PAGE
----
Last year, there was a Lead Coordinator, a General Coordinator, and a Local Coordinator or two. Together, they made many key decisions, including the regular snap decisions that had to be made as soon as the opportunity arose. Division of labor was not sharply defined, however; various people worked on aspects of budgeting, registration, travel arrangements, invitation-writing, answering help-mail, organizing information on the website, drafting and sending out press releases. There was a core team of 5-7 people, and when something came up that had to be done, whoever was around and able to do it did it. These things were not always cleanly predicted or delegated without complication.
- Conference organizer -- the Board recently posted an advertisement looking for someone to hire for such a role; the details of the role were unspecified.
- Would this be like the Lead Coordinator from Wikimania 2005? That was a role which involved organizing meetings, sending out the internal communications describing the state of the event, getting people to work together, coming up with ideas, organizing teams and delegating tasks, keeping track of everything that was going on in each team, setting deadlines, working to integrate sponsors and media contacts, and occasionally (quietly) making final decisions where necessary; and did not, for instance, involve budgeting, registration, venue-negotiation, or dealing with most contractors.
- Would this be like a conference organizer hired out from a typical agency : someone who asks for input about conference goals, and regularly checks for updates on changing conference needs; and is devoted to helping find contractors and negotiate good deals, arranging finances and logistics, advising on or handling paperwork, holding people to deadlines, keeping up with contractors and deliveries (from agreement through fulfillment), overseeing setup and takedown on-site?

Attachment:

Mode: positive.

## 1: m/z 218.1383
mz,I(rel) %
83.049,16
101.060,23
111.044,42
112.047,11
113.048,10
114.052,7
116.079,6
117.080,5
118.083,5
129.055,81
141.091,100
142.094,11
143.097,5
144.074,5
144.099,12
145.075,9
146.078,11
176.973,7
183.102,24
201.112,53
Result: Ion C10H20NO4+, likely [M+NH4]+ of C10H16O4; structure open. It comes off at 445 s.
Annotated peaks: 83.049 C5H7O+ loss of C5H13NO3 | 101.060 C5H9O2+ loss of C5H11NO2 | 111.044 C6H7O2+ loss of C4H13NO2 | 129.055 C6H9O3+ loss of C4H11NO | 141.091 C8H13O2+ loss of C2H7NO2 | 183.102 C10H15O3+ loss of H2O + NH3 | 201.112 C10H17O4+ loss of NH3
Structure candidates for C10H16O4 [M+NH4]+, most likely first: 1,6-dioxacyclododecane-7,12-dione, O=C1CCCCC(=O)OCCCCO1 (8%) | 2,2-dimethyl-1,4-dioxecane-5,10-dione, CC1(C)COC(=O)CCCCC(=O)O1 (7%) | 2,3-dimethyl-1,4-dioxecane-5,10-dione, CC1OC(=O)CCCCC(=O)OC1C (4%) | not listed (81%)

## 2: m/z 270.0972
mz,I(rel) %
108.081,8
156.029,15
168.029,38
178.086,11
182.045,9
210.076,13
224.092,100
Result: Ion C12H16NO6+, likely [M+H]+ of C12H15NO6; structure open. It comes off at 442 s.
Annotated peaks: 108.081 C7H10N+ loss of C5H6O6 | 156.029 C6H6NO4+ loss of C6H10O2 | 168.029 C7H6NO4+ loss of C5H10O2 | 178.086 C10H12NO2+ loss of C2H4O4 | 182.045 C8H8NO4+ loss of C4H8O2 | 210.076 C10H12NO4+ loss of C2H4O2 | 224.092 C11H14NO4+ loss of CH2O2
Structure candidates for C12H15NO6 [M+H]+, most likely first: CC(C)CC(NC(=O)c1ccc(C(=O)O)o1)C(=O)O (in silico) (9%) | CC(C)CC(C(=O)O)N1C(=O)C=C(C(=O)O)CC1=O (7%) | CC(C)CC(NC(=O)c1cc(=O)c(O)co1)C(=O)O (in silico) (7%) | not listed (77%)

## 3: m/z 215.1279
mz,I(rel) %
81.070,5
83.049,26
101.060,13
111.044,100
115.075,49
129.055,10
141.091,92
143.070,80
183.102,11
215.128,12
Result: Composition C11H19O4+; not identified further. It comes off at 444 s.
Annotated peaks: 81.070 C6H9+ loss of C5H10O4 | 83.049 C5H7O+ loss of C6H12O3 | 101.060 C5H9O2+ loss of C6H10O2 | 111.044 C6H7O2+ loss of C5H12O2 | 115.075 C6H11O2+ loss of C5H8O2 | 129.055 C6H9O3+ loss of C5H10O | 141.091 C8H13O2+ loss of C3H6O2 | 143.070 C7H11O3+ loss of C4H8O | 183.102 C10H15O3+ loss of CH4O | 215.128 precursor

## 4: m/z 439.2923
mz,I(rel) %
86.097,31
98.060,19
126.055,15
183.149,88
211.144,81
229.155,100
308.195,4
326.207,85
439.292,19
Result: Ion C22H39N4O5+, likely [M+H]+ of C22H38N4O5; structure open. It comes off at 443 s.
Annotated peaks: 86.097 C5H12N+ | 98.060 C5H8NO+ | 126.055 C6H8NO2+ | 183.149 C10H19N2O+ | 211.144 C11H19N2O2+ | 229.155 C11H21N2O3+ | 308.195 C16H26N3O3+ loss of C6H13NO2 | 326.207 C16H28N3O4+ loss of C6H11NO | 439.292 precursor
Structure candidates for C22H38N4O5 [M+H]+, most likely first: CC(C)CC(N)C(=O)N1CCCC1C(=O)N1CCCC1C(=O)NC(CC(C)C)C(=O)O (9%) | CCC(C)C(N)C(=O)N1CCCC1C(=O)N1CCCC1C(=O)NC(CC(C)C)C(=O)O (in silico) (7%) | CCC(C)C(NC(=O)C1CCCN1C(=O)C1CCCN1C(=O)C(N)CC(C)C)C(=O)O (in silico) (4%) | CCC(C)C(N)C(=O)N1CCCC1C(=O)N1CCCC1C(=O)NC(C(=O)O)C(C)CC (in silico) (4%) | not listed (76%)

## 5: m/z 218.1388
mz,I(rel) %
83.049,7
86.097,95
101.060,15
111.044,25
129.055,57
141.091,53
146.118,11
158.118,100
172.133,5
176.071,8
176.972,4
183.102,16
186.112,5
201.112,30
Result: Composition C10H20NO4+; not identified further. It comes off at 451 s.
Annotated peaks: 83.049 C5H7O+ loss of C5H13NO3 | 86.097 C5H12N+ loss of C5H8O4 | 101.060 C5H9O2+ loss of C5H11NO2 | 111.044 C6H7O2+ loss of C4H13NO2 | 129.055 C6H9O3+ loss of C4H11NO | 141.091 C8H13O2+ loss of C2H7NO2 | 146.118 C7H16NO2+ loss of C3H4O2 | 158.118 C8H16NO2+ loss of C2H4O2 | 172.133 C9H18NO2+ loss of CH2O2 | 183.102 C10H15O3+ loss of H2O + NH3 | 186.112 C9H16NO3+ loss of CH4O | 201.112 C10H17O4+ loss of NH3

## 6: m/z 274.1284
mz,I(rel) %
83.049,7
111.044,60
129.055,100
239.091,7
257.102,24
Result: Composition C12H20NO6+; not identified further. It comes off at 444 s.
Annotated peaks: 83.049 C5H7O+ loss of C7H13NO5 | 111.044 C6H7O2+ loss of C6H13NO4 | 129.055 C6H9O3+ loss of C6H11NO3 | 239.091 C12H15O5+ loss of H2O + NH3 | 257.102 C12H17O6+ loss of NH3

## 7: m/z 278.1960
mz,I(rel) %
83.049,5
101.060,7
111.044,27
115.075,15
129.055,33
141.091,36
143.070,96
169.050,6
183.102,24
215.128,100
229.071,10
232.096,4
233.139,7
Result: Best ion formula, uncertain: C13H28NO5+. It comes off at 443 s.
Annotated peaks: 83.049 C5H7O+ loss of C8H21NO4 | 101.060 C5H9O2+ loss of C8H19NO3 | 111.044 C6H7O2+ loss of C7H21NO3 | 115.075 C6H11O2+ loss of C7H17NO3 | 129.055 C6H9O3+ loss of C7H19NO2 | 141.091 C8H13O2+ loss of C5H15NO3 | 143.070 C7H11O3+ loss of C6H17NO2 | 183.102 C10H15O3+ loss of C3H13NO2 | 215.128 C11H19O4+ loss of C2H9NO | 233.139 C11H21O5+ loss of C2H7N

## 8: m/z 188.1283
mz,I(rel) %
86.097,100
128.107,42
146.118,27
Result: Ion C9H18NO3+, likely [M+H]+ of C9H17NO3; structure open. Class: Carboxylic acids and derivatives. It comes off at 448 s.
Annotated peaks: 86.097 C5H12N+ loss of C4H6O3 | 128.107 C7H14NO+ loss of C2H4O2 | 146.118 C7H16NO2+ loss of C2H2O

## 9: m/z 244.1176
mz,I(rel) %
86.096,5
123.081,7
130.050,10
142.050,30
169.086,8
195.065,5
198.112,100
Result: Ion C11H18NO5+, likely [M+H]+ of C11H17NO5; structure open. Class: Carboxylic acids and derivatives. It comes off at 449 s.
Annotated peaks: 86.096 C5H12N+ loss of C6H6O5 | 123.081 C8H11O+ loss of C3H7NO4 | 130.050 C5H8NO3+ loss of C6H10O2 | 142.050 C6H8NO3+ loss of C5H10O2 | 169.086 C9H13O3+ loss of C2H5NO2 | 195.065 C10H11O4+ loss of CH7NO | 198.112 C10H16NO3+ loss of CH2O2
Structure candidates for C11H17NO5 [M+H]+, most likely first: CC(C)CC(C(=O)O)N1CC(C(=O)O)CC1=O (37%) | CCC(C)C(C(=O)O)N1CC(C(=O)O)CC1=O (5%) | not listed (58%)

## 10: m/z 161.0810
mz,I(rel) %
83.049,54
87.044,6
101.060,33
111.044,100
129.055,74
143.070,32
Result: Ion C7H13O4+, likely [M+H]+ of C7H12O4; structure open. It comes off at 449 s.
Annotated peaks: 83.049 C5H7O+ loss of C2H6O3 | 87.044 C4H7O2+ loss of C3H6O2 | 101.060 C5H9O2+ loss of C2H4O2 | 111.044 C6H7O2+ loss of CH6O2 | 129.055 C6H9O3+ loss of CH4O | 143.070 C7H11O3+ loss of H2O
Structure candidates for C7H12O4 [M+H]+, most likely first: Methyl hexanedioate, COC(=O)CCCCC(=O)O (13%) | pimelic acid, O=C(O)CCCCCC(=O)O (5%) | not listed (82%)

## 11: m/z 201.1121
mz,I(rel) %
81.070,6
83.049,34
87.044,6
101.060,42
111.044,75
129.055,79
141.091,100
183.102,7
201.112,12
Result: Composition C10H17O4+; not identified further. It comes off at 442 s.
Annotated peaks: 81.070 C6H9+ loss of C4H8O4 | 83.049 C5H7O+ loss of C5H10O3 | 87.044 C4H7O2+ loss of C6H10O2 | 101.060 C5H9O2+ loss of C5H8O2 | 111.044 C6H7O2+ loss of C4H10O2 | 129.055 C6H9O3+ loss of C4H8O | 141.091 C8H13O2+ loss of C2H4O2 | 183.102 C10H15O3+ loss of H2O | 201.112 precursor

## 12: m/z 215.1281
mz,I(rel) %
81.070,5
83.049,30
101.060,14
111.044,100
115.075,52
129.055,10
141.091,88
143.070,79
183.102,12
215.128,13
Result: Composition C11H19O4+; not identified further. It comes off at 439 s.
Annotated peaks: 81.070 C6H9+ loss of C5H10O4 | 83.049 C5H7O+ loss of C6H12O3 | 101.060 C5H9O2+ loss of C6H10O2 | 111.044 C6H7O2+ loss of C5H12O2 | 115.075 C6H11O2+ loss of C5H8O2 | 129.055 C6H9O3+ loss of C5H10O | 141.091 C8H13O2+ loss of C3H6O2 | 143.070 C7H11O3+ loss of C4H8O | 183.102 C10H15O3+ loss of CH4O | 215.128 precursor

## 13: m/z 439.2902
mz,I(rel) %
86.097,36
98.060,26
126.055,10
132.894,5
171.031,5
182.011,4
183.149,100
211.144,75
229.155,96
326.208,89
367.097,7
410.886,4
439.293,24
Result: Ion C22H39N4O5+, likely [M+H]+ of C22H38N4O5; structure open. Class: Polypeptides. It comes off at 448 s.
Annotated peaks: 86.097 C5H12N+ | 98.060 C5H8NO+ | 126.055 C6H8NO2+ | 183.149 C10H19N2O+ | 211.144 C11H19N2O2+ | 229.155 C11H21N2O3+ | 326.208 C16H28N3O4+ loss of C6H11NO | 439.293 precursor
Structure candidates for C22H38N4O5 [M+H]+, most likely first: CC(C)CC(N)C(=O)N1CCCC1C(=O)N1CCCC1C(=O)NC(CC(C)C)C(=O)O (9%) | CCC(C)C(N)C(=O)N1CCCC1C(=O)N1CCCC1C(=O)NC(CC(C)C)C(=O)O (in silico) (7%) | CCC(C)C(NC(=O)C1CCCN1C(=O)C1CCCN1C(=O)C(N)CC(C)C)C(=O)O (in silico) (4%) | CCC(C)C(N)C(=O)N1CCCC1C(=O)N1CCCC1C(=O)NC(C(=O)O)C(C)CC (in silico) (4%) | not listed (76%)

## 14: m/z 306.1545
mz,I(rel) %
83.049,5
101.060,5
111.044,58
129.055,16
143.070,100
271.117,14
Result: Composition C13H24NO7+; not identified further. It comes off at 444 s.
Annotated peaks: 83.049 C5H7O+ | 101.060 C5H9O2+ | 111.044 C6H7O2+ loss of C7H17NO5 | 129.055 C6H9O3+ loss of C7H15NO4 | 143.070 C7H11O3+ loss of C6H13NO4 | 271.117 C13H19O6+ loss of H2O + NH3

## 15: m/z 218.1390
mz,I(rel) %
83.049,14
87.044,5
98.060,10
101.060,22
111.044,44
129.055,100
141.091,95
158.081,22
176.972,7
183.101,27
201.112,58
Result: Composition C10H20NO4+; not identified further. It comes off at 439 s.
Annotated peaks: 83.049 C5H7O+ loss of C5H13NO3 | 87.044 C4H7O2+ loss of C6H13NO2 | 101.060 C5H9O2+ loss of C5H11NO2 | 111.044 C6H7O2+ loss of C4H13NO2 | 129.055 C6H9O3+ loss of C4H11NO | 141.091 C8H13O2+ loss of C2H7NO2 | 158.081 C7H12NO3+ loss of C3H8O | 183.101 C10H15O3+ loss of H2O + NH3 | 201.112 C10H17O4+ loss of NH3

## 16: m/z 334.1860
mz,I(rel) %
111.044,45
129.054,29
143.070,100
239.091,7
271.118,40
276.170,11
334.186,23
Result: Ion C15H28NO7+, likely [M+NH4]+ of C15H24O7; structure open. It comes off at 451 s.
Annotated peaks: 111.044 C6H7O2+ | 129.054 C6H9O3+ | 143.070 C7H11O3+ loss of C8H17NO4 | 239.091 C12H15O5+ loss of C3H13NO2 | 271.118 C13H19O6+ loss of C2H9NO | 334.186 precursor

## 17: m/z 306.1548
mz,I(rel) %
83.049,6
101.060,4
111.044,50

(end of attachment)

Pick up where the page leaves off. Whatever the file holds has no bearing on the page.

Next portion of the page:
- If this role is going to be paid, it seems to me appropriate for it to be of the latter sort. Paying people to exercise authority and delegate tasks is hard to coordinate with an active volunteer crew. No matter how much work such a manager puts in their job, it is only a fraction of the work everyone else puts in together. On the flip side of the coin, staying on top of logistics, finances, and contractors can mean being constantly on call during business hours, not being able to set ones own hours, and doing difficult work that, if successful, is completely invisible to the rest of the world. It is easier to justify paying someone on a volunteer team when they are doing unenviable heavy lifting for the others. Sj 12:34, 5 December 2005 (UTC)
- Registration organization
- Satellite events coordination (coordinate also with hacking days lead)
- Including at local museums, libraries, universities
Other core team-members: leads from other teams below, including at least one from the translation team and one from the information team.